Publication Date

October 1, 1994

Perspectives Section



Indigenous, Visual Culture

Five hundred years ago, disaster struck the men, women, and children of the Makah Indian Nation. A massive springtime mudslide swept down a hill and, in a few terrifying moments, buried several huge family homes under tons of clay. Centuries later, a storm uncovered part of this ancient whaling village called Ozette. On the northernmost tip of Washington state, archaeologists and the descendants of the Makah found a community caught by surprise —a new world Pompeii.

Actor Wes Studi narrates Indian America: A Gift from the Past, which will air Wednesday, October 19, 1994, at 10 p.m. EST (check local listings), the dramatic story of how the discovery of the world of their ancestors changed the lives of the Makah people.

More than fifty-five thousand artifacts were unearthed at Ozette and flown by helicopter to Neah Bay, a fishing village on America’s northwest coast, where close to two thousand Makah live today. Together, these objects give a more complete picture of Native American life at the time of Columbus than can be found in any other place in North America.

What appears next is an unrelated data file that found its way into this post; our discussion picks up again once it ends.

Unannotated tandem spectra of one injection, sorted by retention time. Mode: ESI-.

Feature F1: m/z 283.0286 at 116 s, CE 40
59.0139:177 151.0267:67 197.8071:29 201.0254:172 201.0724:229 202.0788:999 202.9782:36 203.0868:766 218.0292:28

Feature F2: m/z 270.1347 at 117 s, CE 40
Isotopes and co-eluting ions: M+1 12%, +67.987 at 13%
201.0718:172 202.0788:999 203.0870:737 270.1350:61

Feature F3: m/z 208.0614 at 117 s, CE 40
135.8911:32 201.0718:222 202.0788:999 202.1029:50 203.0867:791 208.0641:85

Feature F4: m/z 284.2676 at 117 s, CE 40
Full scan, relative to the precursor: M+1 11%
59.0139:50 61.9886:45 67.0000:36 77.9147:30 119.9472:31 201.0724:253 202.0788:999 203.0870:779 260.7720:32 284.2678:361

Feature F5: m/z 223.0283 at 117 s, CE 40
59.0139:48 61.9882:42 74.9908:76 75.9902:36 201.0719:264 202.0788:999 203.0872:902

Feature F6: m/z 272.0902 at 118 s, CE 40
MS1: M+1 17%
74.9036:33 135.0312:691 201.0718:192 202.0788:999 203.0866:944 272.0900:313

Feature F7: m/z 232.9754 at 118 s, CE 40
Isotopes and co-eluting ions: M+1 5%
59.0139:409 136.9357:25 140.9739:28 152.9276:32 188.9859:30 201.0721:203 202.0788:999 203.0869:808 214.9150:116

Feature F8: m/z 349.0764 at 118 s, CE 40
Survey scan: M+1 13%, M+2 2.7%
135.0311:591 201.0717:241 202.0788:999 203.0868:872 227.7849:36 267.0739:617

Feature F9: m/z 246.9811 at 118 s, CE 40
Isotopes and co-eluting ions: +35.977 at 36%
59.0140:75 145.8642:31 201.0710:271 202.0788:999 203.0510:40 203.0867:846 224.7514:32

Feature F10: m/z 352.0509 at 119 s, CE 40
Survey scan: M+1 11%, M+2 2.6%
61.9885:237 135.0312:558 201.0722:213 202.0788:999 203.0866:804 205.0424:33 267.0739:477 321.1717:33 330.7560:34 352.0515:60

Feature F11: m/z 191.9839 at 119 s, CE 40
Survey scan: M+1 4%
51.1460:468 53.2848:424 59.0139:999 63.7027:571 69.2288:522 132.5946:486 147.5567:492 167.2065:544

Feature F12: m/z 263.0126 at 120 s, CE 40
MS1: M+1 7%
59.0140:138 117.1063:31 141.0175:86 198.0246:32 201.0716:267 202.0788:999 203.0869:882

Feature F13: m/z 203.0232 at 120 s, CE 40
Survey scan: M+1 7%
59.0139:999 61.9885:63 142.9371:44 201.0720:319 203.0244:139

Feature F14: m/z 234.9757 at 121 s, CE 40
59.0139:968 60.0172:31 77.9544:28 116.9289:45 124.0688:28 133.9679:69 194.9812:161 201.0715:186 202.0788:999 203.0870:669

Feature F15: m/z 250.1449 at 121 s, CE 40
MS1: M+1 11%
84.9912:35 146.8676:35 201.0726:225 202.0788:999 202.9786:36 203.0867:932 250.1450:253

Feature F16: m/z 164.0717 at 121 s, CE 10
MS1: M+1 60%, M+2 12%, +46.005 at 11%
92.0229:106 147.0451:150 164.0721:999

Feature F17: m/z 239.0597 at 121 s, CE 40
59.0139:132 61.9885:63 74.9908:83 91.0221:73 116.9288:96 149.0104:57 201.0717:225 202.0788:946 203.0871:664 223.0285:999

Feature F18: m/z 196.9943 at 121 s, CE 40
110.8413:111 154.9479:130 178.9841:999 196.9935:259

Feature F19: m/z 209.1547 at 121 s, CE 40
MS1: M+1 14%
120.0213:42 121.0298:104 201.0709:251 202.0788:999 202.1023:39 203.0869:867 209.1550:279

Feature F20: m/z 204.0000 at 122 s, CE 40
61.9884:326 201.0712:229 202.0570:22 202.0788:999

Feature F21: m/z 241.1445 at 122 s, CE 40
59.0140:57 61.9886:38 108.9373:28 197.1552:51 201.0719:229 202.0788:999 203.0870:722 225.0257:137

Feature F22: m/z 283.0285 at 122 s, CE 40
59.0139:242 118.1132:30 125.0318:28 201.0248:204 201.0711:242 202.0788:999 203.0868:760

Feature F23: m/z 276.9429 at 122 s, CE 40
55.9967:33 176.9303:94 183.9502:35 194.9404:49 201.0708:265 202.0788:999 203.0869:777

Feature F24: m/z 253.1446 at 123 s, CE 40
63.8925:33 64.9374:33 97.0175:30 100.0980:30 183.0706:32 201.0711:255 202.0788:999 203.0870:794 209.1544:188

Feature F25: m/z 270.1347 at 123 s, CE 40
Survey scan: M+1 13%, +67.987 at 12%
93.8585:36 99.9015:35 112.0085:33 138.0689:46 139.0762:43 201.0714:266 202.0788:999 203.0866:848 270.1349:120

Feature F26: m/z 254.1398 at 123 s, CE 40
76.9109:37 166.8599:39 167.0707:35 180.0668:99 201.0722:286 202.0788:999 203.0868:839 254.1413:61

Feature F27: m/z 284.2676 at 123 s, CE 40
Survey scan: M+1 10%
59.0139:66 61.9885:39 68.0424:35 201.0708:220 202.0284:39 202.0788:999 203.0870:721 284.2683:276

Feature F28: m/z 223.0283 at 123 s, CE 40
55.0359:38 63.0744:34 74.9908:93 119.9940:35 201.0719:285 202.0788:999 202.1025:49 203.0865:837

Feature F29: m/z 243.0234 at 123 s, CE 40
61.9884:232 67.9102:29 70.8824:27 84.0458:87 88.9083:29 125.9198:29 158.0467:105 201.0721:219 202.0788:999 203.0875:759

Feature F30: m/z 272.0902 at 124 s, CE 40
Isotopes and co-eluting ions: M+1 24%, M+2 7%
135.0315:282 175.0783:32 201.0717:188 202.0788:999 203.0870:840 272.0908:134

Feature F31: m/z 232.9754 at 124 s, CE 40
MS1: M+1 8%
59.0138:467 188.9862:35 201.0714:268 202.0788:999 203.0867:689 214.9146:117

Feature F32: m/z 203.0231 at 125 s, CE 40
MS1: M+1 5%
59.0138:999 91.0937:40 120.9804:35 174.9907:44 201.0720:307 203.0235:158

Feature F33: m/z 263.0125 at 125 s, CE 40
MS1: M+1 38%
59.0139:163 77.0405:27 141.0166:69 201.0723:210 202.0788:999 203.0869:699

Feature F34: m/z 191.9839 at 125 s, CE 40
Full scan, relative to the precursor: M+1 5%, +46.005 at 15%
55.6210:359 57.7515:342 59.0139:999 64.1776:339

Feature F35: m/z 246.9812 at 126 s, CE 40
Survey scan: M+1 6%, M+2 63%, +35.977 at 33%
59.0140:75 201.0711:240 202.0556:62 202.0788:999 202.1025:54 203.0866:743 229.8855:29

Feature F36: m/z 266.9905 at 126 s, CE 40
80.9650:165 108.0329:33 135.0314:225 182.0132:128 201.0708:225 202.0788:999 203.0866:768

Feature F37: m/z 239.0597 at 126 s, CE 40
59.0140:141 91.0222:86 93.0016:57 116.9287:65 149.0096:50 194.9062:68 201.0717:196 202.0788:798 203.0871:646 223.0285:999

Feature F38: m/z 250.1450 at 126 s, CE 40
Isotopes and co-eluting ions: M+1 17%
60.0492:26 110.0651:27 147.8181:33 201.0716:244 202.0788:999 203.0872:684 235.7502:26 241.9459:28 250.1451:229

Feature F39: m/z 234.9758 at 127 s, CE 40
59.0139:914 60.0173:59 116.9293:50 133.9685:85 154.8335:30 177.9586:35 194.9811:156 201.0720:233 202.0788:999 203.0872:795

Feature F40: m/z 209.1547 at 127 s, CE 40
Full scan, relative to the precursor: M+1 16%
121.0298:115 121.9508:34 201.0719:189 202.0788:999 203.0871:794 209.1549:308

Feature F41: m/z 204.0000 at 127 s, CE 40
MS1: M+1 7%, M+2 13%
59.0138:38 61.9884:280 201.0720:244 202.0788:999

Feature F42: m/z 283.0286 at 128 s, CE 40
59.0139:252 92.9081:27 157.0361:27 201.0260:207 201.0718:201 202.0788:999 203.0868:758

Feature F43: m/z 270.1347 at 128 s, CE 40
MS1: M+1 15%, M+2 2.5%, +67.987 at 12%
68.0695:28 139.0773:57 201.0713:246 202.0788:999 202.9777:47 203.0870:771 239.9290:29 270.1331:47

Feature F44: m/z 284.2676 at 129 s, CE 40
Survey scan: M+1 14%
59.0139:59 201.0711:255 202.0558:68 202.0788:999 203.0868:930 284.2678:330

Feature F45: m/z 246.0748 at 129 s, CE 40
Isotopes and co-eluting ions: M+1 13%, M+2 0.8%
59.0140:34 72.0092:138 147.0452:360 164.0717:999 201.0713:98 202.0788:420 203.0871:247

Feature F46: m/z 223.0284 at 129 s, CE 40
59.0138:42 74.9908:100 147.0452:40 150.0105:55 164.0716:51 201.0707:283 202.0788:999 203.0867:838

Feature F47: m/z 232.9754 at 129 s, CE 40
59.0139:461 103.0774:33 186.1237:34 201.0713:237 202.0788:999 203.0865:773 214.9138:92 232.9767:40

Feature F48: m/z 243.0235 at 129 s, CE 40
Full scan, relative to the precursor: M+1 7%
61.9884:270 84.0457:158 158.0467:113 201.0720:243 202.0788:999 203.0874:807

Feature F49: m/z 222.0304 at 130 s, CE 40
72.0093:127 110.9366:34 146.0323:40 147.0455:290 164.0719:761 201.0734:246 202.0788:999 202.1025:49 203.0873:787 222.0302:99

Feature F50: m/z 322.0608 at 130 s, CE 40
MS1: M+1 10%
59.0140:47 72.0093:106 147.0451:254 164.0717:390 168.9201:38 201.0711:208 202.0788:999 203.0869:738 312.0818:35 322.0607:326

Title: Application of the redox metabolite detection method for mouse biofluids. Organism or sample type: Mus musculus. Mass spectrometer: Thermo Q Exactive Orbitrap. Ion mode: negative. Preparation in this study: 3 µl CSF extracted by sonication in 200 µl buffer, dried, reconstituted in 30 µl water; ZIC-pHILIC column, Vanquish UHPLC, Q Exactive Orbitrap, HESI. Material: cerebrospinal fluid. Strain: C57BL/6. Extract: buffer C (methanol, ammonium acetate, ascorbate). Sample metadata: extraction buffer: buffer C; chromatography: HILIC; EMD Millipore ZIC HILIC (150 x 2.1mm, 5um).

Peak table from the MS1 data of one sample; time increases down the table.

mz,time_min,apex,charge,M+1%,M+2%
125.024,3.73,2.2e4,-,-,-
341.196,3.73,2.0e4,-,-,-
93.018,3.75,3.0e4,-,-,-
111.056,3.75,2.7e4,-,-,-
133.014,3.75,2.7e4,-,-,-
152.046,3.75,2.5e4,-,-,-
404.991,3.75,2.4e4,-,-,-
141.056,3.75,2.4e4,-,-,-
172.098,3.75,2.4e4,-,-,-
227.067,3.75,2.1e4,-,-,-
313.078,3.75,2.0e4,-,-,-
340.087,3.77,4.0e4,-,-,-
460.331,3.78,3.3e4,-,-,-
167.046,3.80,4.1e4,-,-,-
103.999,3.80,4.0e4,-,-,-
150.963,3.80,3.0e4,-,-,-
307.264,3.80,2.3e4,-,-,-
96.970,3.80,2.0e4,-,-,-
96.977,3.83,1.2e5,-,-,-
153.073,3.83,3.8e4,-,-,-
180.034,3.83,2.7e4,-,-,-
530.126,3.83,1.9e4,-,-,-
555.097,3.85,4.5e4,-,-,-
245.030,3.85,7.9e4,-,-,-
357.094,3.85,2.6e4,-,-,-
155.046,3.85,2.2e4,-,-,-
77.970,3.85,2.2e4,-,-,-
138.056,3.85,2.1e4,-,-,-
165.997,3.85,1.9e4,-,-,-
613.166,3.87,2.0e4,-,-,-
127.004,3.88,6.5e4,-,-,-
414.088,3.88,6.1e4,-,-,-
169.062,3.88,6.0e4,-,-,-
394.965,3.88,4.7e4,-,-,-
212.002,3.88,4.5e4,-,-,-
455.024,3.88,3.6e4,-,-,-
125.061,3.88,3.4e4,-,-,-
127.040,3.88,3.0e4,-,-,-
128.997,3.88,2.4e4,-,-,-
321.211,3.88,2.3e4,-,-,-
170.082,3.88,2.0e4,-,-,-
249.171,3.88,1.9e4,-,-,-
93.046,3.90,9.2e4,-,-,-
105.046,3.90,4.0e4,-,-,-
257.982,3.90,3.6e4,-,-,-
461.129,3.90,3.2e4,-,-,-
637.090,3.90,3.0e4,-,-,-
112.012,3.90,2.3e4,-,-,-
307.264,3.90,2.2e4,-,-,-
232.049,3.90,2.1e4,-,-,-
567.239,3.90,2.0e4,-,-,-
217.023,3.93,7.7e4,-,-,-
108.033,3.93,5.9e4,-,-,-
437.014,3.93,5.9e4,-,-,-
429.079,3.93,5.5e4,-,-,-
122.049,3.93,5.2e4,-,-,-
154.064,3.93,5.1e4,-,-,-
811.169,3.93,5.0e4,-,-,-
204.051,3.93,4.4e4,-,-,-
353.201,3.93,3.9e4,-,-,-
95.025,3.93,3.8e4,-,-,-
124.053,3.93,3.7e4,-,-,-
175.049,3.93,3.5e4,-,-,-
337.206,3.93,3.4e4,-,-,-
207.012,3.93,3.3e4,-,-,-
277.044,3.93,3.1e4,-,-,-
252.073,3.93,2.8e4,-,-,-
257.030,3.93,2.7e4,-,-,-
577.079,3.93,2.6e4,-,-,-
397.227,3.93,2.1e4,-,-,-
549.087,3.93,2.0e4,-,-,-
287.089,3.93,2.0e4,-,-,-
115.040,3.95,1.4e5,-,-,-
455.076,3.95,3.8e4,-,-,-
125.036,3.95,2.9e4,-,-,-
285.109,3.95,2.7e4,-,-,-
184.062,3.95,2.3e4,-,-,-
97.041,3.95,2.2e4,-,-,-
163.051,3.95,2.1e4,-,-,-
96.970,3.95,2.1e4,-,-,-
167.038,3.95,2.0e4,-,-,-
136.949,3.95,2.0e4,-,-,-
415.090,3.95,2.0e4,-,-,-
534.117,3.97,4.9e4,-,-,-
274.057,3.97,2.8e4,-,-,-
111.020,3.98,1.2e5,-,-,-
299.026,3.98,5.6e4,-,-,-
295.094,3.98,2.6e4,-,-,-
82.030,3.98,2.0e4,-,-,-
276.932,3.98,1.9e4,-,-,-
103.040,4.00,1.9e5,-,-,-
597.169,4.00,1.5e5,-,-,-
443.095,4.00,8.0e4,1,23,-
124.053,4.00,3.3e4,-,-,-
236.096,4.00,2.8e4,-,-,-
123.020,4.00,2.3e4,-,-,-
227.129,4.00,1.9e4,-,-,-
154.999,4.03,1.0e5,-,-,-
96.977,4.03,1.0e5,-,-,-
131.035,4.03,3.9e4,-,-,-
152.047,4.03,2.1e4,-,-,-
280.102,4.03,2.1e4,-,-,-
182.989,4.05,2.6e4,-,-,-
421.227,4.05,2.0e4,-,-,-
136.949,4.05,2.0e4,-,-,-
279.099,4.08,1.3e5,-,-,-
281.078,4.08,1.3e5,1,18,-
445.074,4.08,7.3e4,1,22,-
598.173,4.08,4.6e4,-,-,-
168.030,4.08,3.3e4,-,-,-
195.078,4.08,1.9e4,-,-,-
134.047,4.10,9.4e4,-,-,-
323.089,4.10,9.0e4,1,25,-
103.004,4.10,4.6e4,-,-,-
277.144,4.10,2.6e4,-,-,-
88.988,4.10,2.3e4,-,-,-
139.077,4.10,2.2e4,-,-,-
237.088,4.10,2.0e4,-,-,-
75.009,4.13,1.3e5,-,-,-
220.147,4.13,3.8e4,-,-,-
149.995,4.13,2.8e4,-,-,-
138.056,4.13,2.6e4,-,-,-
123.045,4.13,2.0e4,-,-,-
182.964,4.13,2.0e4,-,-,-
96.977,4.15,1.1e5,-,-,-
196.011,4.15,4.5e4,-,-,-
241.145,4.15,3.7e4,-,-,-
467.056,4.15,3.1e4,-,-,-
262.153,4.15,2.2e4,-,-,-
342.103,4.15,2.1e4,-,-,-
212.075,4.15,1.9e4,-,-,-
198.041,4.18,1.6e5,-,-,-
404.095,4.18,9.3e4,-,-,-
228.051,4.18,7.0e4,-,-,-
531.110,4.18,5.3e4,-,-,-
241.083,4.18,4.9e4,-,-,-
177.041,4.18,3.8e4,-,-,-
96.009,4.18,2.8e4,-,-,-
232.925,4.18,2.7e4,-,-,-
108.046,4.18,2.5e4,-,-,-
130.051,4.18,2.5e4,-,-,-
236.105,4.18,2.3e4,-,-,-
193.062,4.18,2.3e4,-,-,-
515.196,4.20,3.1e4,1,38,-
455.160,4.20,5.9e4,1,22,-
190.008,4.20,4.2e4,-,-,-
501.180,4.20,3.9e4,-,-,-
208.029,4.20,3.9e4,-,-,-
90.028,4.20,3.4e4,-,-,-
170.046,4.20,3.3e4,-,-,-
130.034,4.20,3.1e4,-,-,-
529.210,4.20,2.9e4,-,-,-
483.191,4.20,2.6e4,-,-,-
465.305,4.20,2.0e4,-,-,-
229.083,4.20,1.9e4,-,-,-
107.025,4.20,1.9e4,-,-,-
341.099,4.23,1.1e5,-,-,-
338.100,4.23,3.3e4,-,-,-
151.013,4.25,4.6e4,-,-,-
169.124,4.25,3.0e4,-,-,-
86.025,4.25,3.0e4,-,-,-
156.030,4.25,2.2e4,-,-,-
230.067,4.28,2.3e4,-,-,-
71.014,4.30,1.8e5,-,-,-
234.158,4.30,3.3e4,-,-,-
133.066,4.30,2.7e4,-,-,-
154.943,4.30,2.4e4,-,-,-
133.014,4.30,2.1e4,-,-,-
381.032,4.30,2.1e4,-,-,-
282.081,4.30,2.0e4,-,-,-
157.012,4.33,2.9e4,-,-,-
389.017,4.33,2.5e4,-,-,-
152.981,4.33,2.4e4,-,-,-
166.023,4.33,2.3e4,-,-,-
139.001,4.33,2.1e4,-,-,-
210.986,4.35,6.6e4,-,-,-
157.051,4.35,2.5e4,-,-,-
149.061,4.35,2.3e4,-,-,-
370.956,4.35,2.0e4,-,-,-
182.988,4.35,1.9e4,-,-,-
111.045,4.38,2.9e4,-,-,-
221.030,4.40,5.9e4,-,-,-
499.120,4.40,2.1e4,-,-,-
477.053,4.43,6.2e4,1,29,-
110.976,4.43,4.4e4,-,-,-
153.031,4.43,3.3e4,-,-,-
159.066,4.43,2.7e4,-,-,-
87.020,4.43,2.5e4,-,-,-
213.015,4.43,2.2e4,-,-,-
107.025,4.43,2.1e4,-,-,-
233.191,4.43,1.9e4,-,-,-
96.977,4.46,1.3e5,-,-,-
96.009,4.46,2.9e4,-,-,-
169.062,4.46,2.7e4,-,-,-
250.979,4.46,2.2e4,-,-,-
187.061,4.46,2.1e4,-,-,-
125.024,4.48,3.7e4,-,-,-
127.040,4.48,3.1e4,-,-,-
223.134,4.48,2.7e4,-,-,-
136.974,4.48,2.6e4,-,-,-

The Ozette find reveals a people with sophisticated technology, ingenious methods of survival, and the courage to travel miles out in the ocean in huge canoes in search of whales and other sea mammals. The Makah, who are still expert mariners on the turbulent waters they call home, also sing the songs of their ancestors, perform traditional potlatch ceremonies, and tell legends that are centuries old.

Using stunning location footage, archival film of the excavation, interviews, animation, three-foot-high marionettes, and extraordinary artifacts, Indian America: A Gift from the Past explores how a fifteenth-century village became a prize of immeasurable worth to Indians and non-Indians alike. For the first time on television, the Makah tell a story of what the Ozette discoveries mean to them and how the possessions of their ancestors and the oral tradition that is their history define who they are today.

Indian America: A Gift from the Past is the first in a series of films being created with Native American communities to explore turning points in the lives of American Indians and the history of the United States.

Funding was provided by the National Endowment for the Humanities and the Rockefeller Foundation.